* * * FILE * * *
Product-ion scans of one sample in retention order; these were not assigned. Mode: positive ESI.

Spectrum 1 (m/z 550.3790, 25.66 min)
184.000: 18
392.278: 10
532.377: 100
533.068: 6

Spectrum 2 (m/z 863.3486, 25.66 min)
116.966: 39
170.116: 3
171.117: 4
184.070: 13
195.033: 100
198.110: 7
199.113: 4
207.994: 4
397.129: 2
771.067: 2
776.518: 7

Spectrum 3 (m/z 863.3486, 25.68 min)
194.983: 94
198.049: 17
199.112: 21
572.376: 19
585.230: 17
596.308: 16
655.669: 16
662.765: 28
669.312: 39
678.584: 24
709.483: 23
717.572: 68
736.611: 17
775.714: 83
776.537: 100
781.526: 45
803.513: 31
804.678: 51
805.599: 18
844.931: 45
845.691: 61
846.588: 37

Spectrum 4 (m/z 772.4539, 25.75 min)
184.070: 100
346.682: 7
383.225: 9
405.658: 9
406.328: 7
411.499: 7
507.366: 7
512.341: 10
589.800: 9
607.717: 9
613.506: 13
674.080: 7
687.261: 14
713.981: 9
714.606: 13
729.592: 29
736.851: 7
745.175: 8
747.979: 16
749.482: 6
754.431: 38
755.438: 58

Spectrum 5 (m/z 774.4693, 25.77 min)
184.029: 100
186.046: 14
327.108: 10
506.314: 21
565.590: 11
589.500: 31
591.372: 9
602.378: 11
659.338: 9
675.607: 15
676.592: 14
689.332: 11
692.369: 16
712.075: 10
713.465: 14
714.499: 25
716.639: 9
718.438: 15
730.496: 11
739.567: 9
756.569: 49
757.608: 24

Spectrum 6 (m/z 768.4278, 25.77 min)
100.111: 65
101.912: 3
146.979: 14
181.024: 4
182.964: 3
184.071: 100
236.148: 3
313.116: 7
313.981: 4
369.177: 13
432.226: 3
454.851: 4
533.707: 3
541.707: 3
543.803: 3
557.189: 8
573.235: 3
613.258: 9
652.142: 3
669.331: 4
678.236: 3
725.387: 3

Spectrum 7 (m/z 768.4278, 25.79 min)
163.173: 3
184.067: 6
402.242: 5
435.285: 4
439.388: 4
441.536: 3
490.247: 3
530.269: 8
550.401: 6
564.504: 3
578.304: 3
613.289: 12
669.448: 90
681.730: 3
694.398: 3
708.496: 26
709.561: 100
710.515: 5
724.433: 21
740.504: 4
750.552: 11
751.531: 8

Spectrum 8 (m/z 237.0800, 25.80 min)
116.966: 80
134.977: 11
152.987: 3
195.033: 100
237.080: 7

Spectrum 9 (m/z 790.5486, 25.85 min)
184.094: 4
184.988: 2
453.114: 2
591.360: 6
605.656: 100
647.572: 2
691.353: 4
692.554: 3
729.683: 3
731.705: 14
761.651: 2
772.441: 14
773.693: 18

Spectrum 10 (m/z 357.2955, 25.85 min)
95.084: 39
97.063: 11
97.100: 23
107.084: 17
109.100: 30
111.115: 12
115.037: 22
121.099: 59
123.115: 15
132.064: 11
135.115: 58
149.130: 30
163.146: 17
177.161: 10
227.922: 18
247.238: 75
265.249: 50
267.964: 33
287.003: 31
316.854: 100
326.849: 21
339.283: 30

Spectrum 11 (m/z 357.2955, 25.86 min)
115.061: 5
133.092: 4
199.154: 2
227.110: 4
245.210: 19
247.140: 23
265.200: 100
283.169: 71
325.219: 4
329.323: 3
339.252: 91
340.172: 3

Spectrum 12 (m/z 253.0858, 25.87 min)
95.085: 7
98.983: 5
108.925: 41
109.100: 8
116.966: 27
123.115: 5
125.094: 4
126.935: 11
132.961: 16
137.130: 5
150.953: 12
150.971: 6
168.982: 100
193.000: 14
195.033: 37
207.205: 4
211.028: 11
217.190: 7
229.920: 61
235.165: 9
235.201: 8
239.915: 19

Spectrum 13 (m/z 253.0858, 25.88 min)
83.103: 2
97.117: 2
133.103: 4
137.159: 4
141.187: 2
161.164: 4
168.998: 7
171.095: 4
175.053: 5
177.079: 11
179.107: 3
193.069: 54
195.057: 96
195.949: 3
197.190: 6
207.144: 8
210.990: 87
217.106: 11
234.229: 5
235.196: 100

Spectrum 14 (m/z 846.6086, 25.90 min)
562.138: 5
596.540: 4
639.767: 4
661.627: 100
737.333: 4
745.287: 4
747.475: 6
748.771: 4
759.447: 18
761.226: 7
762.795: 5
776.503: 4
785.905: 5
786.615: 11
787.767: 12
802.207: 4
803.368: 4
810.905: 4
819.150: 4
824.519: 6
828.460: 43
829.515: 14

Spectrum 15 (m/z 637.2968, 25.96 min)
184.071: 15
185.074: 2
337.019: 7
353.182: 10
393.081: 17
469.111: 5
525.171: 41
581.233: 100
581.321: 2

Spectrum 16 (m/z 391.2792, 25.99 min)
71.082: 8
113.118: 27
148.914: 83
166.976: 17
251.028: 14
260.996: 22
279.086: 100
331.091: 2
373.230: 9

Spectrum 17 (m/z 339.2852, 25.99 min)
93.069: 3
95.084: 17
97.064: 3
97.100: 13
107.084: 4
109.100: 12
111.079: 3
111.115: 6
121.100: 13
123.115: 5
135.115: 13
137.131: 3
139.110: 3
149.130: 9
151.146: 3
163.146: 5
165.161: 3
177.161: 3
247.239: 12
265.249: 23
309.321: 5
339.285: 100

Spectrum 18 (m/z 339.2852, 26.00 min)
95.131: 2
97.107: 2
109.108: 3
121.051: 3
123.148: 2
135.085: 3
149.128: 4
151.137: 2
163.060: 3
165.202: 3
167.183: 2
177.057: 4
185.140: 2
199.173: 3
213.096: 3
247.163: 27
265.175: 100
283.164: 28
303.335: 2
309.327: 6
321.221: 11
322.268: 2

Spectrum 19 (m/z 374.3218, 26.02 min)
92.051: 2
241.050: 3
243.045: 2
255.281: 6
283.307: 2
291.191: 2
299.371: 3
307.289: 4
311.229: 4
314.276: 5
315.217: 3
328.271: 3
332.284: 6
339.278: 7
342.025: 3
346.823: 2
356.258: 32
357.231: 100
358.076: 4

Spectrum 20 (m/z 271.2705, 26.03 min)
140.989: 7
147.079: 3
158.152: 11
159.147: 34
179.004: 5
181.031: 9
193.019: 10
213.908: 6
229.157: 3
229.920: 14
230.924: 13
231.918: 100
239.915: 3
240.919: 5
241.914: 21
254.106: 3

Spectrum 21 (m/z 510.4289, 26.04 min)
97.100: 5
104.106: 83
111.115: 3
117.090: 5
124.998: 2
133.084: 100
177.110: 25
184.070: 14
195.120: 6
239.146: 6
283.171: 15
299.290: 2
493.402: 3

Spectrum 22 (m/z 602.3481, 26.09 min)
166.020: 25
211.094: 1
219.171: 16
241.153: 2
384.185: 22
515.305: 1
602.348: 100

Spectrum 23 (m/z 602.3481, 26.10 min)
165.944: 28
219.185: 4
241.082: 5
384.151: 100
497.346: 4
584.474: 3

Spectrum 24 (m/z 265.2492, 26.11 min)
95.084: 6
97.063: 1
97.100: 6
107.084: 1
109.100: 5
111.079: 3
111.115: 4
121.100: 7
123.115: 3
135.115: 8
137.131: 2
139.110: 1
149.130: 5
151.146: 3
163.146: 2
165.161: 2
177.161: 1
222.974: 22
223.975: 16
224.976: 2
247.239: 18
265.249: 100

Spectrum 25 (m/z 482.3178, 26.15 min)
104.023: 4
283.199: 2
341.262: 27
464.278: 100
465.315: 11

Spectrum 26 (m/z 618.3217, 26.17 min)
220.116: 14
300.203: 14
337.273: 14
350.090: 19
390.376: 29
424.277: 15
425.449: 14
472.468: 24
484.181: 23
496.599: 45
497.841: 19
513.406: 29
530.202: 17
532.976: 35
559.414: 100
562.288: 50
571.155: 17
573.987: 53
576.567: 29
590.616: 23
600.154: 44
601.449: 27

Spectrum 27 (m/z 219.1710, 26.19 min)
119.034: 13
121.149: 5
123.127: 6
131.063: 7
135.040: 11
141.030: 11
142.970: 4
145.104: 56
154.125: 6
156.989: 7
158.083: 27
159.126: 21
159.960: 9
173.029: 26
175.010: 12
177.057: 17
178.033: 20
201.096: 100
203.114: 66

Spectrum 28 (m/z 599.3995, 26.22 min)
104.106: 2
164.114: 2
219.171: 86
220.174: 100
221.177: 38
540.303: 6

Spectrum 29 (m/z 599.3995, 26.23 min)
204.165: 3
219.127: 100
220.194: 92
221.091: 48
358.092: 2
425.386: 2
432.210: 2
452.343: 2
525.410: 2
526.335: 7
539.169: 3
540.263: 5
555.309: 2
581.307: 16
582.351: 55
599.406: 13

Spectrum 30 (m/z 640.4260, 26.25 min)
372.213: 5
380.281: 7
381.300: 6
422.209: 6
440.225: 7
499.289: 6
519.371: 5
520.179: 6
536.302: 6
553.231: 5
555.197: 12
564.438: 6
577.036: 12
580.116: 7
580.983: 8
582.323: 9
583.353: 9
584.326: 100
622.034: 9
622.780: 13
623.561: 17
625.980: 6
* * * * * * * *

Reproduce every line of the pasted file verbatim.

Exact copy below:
Product-ion scans of one sample in retention order; these were not assigned. Mode: positive ESI.

Spectrum 1 (m/z 550.3790, 25.66 min)
184.000: 18
392.278: 10
532.377: 100
533.068: 6

Spectrum 2 (m/z 863.3486, 25.66 min)
116.966: 39
170.116: 3
171.117: 4
184.070: 13
195.033: 100
198.110: 7
199.113: 4
207.994: 4
397.129: 2
771.067: 2
776.518: 7

Spectrum 3 (m/z 863.3486, 25.68 min)
194.983: 94
198.049: 17
199.112: 21
572.376: 19
585.230: 17
596.308: 16
655.669: 16
662.765: 28
669.312: 39
678.584: 24
709.483: 23
717.572: 68
736.611: 17
775.714: 83
776.537: 100
781.526: 45
803.513: 31
804.678: 51
805.599: 18
844.931: 45
845.691: 61
846.588: 37

Spectrum 4 (m/z 772.4539, 25.75 min)
184.070: 100
346.682: 7
383.225: 9
405.658: 9
406.328: 7
411.499: 7
507.366: 7
512.341: 10
589.800: 9
607.717: 9
613.506: 13
674.080: 7
687.261: 14
713.981: 9
714.606: 13
729.592: 29
736.851: 7
745.175: 8
747.979: 16
749.482: 6
754.431: 38
755.438: 58

Spectrum 5 (m/z 774.4693, 25.77 min)
184.029: 100
186.046: 14
327.108: 10
506.314: 21
565.590: 11
589.500: 31
591.372: 9
602.378: 11
659.338: 9
675.607: 15
676.592: 14
689.332: 11
692.369: 16
712.075: 10
713.465: 14
714.499: 25
716.639: 9
718.438: 15
730.496: 11
739.567: 9
756.569: 49
757.608: 24

Spectrum 6 (m/z 768.4278, 25.77 min)
100.111: 65
101.912: 3
146.979: 14
181.024: 4
182.964: 3
184.071: 100
236.148: 3
313.116: 7
313.981: 4
369.177: 13
432.226: 3
454.851: 4
533.707: 3
541.707: 3
543.803: 3
557.189: 8
573.235: 3
613.258: 9
652.142: 3
669.331: 4
678.236: 3
725.387: 3

Spectrum 7 (m/z 768.4278, 25.79 min)
163.173: 3
184.067: 6
402.242: 5
435.285: 4
439.388: 4
441.536: 3
490.247: 3
530.269: 8
550.401: 6
564.504: 3
578.304: 3
613.289: 12
669.448: 90
681.730: 3
694.398: 3
708.496: 26
709.561: 100
710.515: 5
724.433: 21
740.504: 4
750.552: 11
751.531: 8

Spectrum 8 (m/z 237.0800, 25.80 min)
116.966: 80
134.977: 11
152.987: 3
195.033: 100
237.080: 7

Spectrum 9 (m/z 790.5486, 25.85 min)
184.094: 4
184.988: 2
453.114: 2
591.360: 6
605.656: 100
647.572: 2
691.353: 4
692.554: 3
729.683: 3
731.705: 14
761.651: 2
772.441: 14
773.693: 18

Spectrum 10 (m/z 357.2955, 25.85 min)
95.084: 39
97.063: 11
97.100: 23
107.084: 17
109.100: 30
111.115: 12
115.037: 22
121.099: 59
123.115: 15
132.064: 11
135.115: 58
149.130: 30
163.146: 17
177.161: 10
227.922: 18
247.238: 75
265.249: 50
267.964: 33
287.003: 31
316.854: 100
326.849: 21
339.283: 30

Spectrum 11 (m/z 357.2955, 25.86 min)
115.061: 5
133.092: 4
199.154: 2
227.110: 4
245.210: 19
247.140: 23
265.200: 100
283.169: 71
325.219: 4
329.323: 3
339.252: 91
340.172: 3

Spectrum 12 (m/z 253.0858, 25.87 min)
95.085: 7
98.983: 5
108.925: 41
109.100: 8
116.966: 27
123.115: 5
125.094: 4
126.935: 11
132.961: 16
137.130: 5
150.953: 12
150.971: 6
168.982: 100
193.000: 14
195.033: 37
207.205: 4
211.028: 11
217.190: 7
229.920: 61
235.165: 9
235.201: 8
239.915: 19

Spectrum 13 (m/z 253.0858, 25.88 min)
83.103: 2
97.117: 2
133.103: 4
137.159: 4
141.187: 2
161.164: 4
168.998: 7
171.095: 4
175.053: 5
177.079: 11
179.107: 3
193.069: 54
195.057: 96
195.949: 3
197.190: 6
207.144: 8
210.990: 87
217.106: 11
234.229: 5
235.196: 100

Spectrum 14 (m/z 846.6086, 25.90 min)
562.138: 5
596.540: 4
639.767: 4
661.627: 100
737.333: 4
745.287: 4
747.475: 6
748.771: 4
759.447: 18
761.226: 7
762.795: 5
776.503: 4
785.905: 5
786.615: 11
787.767: 12
802.207: 4
803.368: 4
810.905: 4
819.150: 4
824.519: 6
828.460: 43
829.515: 14

Spectrum 15 (m/z 637.2968, 25.96 min)
184.071: 15
185.074: 2
337.019: 7
353.182: 10
393.081: 17
469.111: 5
525.171: 41
581.233: 100
581.321: 2

Spectrum 16 (m/z 391.2792, 25.99 min)
71.082: 8
113.118: 27
148.914: 83
166.976: 17
251.028: 14
260.996: 22
279.086: 100
331.091: 2
373.230: 9

Spectrum 17 (m/z 339.2852, 25.99 min)
93.069: 3
95.084: 17
97.064: 3
97.100: 13
107.084: 4
109.100: 12
111.079: 3
111.115: 6
121.100: 13
123.115: 5
135.115: 13
137.131: 3
139.110: 3
149.130: 9
151.146: 3
163.146: 5
165.161: 3
177.161: 3
247.239: 12
265.249: 23
309.321: 5
339.285: 100

Spectrum 18 (m/z 339.2852, 26.00 min)
95.131: 2
97.107: 2
109.108: 3
121.051: 3
123.148: 2
135.085: 3
149.128: 4
151.137: 2
163.060: 3
165.202: 3
167.183: 2
177.057: 4
185.140: 2
199.173: 3
213.096: 3
247.163: 27
265.175: 100
283.164: 28
303.335: 2
309.327: 6
321.221: 11
322.268: 2

Spectrum 19 (m/z 374.3218, 26.02 min)
92.051: 2
241.050: 3
243.045: 2
255.281: 6
283.307: 2
291.191: 2
299.371: 3
307.289: 4
311.229: 4
314.276: 5
315.217: 3
328.271: 3
332.284: 6
339.278: 7
342.025: 3
346.823: 2
356.258: 32
357.231: 100
358.076: 4

Spectrum 20 (m/z 271.2705, 26.03 min)
140.989: 7
147.079: 3
158.152: 11
159.147: 34
179.004: 5
181.031: 9
193.019: 10
213.908: 6
229.157: 3
229.920: 14
230.924: 13
231.918: 100
239.915: 3
240.919: 5
241.914: 21
254.106: 3

Spectrum 21 (m/z 510.4289, 26.04 min)
97.100: 5
104.106: 83
111.115: 3
117.090: 5
124.998: 2
133.084: 100
177.110: 25
184.070: 14
195.120: 6
239.146: 6
283.171: 15
299.290: 2
493.402: 3

Spectrum 22 (m/z 602.3481, 26.09 min)
166.020: 25
211.094: 1
219.171: 16
241.153: 2
384.185: 22
515.305: 1
602.348: 100

Spectrum 23 (m/z 602.3481, 26.10 min)
165.944: 28
219.185: 4
241.082: 5
384.151: 100
497.346: 4
584.474: 3

Spectrum 24 (m/z 265.2492, 26.11 min)
95.084: 6
97.063: 1
97.100: 6
107.084: 1
109.100: 5
111.079: 3
111.115: 4
121.100: 7
123.115: 3
135.115: 8
137.131: 2
139.110: 1
149.130: 5
151.146: 3
163.146: 2
165.161: 2
177.161: 1
222.974: 22
223.975: 16
224.976: 2
247.239: 18
265.249: 100

Spectrum 25 (m/z 482.3178, 26.15 min)
104.023: 4
283.199: 2
341.262: 27
464.278: 100
465.315: 11

Spectrum 26 (m/z 618.3217, 26.17 min)
220.116: 14
300.203: 14
337.273: 14
350.090: 19
390.376: 29
424.277: 15
425.449: 14
472.468: 24
484.181: 23
496.599: 45
497.841: 19
513.406: 29
530.202: 17
532.976: 35
559.414: 100
562.288: 50
571.155: 17
573.987: 53
576.567: 29
590.616: 23
600.154: 44
601.449: 27

Spectrum 27 (m/z 219.1710, 26.19 min)
119.034: 13
121.149: 5
123.127: 6
131.063: 7
135.040: 11
141.030: 11
142.970: 4
145.104: 56
154.125: 6
156.989: 7
158.083: 27
159.126: 21
159.960: 9
173.029: 26
175.010: 12
177.057: 17
178.033: 20
201.096: 100
203.114: 66

Spectrum 28 (m/z 599.3995, 26.22 min)
104.106: 2
164.114: 2
219.171: 86
220.174: 100
221.177: 38
540.303: 6

Spectrum 29 (m/z 599.3995, 26.23 min)
204.165: 3
219.127: 100
220.194: 92
221.091: 48
358.092: 2
425.386: 2
432.210: 2
452.343: 2
525.410: 2
526.335: 7
539.169: 3
540.263: 5
555.309: 2
581.307: 16
582.351: 55
599.406: 13

Spectrum 30 (m/z 640.4260, 26.25 min)
372.213: 5
380.281: 7
381.300: 6
422.209: 6
440.225: 7
499.289: 6
519.371: 5
520.179: 6
536.302: 6
553.231: 5
555.197: 12
564.438: 6
577.036: 12
580.116: 7
580.983: 8
582.323: 9
583.353: 9
584.326: 100
622.034: 9
622.780: 13
623.561: 17
625.980: 6